CONGRATULATIONS TO OPEN SEAS ON LAST MONTH’S LEGAL SUCCESS
By Sally Campbell
Scallop dredging is the most damaging form of fishing taking place in Scotland. Yet it still has open access to over 90% of inshore waters. It is having an unsustainable impact on the life in our seas and the livelihoods that rely upon them. The heavy metal dredges used to rake up scallops scrape across and degrade marine habitats. A high percentage of all marine life damaged by dredging remains shattered and scattered on the seafloor. Divers – including commercial fishermen – have sounded the alarm, witnessing the impacts at first-hand that are hidden from view to most of us.
For the past seven years, Open Seas – with the support of people from around Scotland – has documented the environmental footprint of this fishing method. We have helped secure evidence of centuries-old marine habitats being damaged all around our coastline, including inside Marine Protected Areas. In recent years, we have written to the Scottish Government urging them to take action and fulfil their legal duties to protect these habitats – not just for the benefit of the environment, but for other fisheries and livelihoods that depend on a healthy seabed. But despite calling for change, the government has still not acted to limit the damage.
Open Seas decided they had no option but to take legal action.
Why Open Seas think the Government’s fisheries licensing is unlawful
Ever since the Scottish Parliament passed the Marine (Scotland) Act 2010, Scottish Ministers have had a duty to ensure that its decisions conform with the National Marine Plan. One of the policies of this plan is to ensure that no use of the sea has a “significant impact on the national status of Priority Marine Features” – these are species and habitats of particular importance to Scotland (more below).
Open Seas have repeatedly shown that the national status of several key habitats has been harmed by scallop dredging specifically: in 2017 in Loch Carron, in 2018 in Gairloch, in 2020 in Brodick Bay, in 2021 in Handa Sound, in 2022 around Rum. Yet when it comes to licensing of these fisheries, government has not considered what the impacts may be – counter to their legal duties.
In the face of repeated delays and piecemeal protection, we have sought to legally challenge the Scottish Government’s ongoing licensing of environmental damage. On January 1st, the Scottish Government varied licenses in relation to scallop dredging and bottom-trawling. Open Seas lodged a petition for judicial review arguing that the decision is unlawful. You can read more about the background to the case here.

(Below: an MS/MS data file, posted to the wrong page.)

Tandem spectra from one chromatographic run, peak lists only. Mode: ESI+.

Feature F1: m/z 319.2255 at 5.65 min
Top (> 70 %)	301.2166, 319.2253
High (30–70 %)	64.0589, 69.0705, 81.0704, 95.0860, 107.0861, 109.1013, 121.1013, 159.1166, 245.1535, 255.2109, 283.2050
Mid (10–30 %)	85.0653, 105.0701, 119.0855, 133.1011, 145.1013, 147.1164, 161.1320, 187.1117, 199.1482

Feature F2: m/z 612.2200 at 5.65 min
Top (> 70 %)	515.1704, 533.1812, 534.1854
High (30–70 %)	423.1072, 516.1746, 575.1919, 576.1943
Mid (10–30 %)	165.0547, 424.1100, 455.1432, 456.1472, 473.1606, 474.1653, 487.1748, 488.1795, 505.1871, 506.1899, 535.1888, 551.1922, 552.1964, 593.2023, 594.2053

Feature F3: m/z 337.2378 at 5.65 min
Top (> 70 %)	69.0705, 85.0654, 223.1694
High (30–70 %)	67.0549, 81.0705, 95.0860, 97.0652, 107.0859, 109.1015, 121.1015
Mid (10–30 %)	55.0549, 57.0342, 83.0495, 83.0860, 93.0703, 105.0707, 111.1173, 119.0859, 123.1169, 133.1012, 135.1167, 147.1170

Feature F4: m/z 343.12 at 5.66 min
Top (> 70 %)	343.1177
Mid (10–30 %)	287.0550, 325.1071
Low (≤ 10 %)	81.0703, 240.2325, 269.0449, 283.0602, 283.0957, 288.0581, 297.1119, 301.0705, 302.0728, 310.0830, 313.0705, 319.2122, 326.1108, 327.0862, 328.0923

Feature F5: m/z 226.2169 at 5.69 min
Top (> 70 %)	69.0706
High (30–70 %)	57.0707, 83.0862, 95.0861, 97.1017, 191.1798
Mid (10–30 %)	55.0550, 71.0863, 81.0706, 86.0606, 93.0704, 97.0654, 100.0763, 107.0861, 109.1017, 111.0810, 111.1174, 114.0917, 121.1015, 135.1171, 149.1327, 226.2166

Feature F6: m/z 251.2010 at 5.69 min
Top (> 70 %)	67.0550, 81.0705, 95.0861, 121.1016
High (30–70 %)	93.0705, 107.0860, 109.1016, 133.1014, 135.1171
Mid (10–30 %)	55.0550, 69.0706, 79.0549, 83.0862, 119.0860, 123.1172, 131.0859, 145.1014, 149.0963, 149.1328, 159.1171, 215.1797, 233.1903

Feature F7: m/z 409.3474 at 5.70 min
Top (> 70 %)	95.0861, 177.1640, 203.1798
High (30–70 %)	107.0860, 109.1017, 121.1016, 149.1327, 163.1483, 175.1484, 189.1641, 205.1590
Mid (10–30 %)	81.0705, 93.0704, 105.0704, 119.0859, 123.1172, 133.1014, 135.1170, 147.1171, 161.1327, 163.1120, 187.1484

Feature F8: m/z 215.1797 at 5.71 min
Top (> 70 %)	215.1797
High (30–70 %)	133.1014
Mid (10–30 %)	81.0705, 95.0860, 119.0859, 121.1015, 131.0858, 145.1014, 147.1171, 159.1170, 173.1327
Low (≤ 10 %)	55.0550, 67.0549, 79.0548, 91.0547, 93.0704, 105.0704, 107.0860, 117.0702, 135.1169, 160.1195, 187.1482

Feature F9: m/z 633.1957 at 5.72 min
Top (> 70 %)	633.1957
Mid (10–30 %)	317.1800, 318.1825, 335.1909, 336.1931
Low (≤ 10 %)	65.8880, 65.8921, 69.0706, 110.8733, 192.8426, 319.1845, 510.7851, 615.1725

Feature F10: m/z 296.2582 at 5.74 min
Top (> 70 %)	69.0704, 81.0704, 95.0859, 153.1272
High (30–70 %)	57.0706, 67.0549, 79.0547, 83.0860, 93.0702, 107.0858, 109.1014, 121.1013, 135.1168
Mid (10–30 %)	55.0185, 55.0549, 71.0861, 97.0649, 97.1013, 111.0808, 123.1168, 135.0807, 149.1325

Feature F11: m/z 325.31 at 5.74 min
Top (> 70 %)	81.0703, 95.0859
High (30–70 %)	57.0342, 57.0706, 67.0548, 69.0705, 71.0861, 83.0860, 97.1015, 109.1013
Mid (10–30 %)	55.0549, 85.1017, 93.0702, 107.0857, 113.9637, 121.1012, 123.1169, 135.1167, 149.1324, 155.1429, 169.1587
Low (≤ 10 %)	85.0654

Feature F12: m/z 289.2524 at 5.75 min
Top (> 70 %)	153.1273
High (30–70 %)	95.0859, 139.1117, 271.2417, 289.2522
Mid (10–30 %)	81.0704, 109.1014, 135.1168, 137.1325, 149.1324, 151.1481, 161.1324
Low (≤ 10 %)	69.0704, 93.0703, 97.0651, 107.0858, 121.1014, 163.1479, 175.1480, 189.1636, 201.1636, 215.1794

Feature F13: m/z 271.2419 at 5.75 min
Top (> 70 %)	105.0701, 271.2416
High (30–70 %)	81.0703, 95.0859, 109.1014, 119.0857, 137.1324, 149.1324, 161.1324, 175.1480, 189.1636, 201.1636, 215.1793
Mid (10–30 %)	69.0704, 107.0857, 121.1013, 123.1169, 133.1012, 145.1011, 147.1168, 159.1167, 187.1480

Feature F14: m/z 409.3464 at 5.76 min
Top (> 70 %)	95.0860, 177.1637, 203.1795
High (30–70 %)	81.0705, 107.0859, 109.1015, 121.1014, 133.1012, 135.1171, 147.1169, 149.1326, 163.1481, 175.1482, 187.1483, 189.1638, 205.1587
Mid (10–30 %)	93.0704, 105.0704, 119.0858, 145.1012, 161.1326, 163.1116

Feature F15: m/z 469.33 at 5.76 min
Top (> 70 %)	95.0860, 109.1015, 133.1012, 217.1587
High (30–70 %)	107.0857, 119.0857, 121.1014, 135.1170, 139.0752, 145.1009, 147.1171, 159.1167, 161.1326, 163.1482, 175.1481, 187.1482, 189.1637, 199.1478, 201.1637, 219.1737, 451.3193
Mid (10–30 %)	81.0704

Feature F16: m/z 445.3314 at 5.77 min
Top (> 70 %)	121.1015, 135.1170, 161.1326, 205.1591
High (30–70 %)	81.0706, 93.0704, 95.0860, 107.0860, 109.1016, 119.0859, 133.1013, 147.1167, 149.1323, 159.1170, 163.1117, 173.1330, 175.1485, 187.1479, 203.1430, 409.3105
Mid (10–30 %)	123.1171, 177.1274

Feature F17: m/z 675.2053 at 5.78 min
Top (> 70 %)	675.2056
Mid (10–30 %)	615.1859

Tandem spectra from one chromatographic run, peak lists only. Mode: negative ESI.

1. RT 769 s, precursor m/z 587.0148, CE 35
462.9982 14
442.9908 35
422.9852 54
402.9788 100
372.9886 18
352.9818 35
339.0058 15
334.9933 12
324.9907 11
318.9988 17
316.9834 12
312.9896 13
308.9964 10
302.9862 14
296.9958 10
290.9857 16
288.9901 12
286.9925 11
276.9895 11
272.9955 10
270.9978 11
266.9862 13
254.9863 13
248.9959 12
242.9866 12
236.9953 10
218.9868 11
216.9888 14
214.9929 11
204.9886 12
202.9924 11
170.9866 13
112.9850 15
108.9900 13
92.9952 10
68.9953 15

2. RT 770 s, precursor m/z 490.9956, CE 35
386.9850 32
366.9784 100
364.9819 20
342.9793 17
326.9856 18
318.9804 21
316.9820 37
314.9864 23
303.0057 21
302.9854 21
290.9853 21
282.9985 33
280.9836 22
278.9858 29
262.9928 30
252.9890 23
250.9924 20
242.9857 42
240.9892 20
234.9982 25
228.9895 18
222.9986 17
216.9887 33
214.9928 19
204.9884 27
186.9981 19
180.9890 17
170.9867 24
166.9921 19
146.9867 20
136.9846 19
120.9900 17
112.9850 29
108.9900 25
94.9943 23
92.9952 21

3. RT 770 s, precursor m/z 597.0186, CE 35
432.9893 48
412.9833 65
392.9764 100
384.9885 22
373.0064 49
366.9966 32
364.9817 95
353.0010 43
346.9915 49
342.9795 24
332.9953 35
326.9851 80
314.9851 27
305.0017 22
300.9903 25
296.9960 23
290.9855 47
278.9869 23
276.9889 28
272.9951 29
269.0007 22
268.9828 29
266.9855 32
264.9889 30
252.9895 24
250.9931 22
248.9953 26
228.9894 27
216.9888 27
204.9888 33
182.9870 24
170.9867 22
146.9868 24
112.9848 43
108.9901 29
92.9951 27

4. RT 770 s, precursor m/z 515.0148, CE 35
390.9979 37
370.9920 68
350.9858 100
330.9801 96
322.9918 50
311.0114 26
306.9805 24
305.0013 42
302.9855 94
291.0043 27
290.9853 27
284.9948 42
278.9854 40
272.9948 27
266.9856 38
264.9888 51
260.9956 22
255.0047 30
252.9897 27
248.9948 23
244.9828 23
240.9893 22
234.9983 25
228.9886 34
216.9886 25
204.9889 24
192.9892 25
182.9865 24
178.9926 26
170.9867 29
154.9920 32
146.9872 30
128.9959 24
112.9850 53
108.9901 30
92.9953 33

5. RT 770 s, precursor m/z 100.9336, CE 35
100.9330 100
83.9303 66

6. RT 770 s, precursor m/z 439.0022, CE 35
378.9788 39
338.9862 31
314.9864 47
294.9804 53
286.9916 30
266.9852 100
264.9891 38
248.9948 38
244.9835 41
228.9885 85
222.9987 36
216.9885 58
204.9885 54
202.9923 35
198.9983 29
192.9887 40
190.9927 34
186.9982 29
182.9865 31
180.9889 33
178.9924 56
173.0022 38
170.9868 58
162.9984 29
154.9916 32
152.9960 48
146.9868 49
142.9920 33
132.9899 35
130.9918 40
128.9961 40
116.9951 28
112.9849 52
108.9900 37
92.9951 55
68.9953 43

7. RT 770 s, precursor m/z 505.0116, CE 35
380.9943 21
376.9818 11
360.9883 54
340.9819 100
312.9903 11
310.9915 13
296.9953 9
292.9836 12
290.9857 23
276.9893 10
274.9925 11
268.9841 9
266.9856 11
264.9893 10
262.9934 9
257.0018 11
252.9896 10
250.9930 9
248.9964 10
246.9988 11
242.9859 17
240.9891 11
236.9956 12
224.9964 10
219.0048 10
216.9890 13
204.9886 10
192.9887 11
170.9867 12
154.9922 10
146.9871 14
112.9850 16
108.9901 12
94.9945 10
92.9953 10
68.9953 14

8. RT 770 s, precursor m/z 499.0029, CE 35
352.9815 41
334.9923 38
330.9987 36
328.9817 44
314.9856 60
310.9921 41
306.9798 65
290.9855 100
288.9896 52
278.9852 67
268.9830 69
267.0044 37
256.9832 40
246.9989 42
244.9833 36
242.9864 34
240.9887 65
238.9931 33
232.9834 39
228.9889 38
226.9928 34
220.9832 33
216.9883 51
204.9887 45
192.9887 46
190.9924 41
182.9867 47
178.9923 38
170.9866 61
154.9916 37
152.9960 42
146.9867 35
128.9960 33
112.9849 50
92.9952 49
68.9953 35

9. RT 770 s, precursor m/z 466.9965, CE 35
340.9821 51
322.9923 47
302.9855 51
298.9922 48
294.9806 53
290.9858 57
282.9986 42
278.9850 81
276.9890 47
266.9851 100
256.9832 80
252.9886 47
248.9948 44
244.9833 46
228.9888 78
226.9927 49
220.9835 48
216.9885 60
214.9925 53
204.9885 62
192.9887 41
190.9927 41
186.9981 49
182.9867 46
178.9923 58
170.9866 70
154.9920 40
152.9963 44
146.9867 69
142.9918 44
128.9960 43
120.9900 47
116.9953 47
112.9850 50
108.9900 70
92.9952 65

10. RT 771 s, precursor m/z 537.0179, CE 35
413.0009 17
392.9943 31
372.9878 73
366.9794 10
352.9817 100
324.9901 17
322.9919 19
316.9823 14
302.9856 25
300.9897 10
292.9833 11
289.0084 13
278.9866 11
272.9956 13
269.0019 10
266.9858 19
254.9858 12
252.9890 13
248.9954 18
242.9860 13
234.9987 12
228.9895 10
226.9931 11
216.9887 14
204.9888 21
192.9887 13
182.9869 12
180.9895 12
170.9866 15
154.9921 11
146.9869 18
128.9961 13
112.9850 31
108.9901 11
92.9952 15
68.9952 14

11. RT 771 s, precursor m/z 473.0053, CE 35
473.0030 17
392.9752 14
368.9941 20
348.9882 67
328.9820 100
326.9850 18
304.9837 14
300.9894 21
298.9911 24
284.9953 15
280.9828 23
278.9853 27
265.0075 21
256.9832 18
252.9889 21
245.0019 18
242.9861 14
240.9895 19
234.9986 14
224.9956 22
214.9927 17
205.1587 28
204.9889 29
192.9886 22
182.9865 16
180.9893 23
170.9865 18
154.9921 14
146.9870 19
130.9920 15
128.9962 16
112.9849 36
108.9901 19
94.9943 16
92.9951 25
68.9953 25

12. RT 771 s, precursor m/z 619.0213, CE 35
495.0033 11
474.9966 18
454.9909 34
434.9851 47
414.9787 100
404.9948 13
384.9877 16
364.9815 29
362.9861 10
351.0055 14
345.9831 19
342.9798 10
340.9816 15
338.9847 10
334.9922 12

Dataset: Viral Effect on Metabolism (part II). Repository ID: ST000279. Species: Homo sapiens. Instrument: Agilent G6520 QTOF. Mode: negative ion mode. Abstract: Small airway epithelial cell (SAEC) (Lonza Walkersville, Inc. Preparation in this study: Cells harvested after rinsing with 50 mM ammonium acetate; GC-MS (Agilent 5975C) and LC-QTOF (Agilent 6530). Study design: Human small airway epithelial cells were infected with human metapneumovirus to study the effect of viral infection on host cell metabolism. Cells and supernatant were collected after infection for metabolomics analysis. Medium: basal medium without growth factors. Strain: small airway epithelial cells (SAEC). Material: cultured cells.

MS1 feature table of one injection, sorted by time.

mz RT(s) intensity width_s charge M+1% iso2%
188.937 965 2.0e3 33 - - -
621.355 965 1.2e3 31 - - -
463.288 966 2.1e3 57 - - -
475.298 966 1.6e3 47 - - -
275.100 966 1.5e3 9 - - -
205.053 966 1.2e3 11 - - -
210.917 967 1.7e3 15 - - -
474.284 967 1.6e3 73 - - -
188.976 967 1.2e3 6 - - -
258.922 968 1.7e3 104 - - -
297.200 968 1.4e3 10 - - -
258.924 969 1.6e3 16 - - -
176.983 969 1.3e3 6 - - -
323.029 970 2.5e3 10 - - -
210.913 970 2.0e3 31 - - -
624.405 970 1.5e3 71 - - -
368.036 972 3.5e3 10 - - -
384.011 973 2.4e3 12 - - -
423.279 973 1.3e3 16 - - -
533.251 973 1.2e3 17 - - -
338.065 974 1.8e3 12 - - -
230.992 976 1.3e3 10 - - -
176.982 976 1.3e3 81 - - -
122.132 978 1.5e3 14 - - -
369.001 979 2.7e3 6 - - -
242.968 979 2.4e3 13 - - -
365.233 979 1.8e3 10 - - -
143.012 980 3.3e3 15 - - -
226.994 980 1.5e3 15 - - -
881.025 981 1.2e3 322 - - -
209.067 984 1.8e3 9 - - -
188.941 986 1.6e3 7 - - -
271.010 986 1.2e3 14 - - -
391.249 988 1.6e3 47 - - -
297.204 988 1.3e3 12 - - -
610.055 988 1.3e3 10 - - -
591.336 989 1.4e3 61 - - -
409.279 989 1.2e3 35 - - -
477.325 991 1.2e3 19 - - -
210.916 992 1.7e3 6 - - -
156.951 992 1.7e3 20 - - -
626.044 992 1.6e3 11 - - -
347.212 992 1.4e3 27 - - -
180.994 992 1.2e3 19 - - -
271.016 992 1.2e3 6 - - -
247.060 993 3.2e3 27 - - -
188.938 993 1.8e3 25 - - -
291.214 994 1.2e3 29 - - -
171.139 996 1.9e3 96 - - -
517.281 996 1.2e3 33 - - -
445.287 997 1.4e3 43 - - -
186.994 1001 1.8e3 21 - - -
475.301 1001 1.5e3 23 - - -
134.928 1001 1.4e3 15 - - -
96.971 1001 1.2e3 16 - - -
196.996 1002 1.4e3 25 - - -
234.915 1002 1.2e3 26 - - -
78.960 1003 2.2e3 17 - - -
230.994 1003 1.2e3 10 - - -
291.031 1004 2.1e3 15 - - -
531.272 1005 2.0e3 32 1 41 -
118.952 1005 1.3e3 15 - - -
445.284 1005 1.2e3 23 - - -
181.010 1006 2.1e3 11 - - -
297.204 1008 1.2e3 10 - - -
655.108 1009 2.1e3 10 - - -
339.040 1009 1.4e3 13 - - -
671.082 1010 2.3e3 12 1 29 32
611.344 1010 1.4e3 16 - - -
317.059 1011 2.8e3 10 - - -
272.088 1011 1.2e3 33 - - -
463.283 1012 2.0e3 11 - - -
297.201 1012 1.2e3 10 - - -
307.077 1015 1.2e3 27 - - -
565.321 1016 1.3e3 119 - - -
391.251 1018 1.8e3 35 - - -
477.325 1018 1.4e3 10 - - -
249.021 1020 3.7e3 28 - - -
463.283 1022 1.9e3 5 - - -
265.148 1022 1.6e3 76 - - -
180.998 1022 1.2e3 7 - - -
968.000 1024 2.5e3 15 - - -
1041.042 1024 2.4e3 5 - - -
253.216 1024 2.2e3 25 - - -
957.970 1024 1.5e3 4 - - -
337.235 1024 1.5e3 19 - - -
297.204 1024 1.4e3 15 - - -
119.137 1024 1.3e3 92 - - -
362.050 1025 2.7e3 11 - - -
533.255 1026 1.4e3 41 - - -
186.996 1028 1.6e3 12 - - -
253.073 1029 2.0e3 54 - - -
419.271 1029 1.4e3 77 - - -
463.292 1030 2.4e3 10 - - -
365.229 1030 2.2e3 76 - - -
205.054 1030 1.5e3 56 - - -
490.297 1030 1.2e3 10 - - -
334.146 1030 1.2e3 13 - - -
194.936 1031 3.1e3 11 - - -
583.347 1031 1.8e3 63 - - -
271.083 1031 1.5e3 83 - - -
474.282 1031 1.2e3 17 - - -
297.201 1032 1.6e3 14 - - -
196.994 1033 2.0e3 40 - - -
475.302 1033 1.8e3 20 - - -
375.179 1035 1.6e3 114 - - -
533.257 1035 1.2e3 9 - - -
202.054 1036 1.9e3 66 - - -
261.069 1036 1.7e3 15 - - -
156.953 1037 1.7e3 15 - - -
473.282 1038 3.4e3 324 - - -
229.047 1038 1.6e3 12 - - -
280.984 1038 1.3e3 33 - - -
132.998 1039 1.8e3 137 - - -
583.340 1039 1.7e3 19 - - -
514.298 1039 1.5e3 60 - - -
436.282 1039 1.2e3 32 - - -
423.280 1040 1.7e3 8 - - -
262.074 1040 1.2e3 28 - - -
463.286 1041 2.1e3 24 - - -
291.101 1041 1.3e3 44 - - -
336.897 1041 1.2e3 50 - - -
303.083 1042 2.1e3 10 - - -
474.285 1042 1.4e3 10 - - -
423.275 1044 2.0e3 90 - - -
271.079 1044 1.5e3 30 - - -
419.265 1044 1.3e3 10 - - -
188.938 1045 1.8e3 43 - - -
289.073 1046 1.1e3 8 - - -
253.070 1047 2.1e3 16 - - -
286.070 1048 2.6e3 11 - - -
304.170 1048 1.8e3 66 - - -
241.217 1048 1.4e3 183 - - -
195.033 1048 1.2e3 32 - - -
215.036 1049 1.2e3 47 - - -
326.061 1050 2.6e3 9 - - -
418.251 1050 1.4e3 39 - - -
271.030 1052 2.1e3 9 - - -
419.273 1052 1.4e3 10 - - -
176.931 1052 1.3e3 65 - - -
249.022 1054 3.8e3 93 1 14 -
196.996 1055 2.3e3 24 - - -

Campaign update – 24/06/2023
The legal challenge at Scotland’s highest civil court has been successful. The Court of Session has ruled that the Scottish Government’s approach to licensing scallop dredging is ‘unlawful’. Read their blog for background on this breaking news…
What should the Scottish Government do now?
It’s simple. Open Seas think the Scottish Government should put sustainability first. And so do many of us supporting Open Seas.
We all think the Government must now act in accordance with the National Marine Plan – as they are obliged to – when making fisheries licensing decisions and prevent damage to these habitats, just as they do for many other marine industries. By complying with this legal duty, we think the Scottish Government will not only protect Scotland’s precious seabed habitats for future generations, it will also safeguard inshore fisheries and the livelihoods they support.
Protection, not damage
These habitats are not just pretty places – they are the building blocks of our marine ecosystems, known to provide essential nursery and feeding grounds for fish. There is evidence that herring – a species that supported a once prolific fishery – actively choose to spawn on maerl beds – it makes no sense to licence scallop dredging in a way that damages these places. Complex marine habitats provide the foundations for the fish in our sea. More fish = sustainable fishing.
Congratulations to Open Seas and their team, especially Phil Taylor and Nick Underdown. A real success as a first step. Thank you.
Finally, depressingly and maybe predictably, on 29 June Màiri McAllan MSP, Cabinet Secretary for Transport, Net Zero and Just Transition announced in the Scottish Parliament the Government has ditched the HPMA (Highly Protected Marine Areas) proposals, ensuring another long delay to protecting vulnerable waters. The coalition of mobile fishermen and the multinational owners of salmon farms brought pressure to bear to force its cut from any further legislation. The proposals were less than perfect, but now we must all push hard for the protection of our seas asap, otherwise this will go on for years, again, without resolution. The thought is sobering. So, join forces with Open Seas and others around our coasts to ensure better protection and adherence to the law in short time, not allowing the government stretching protection of our seas out for another 20 years.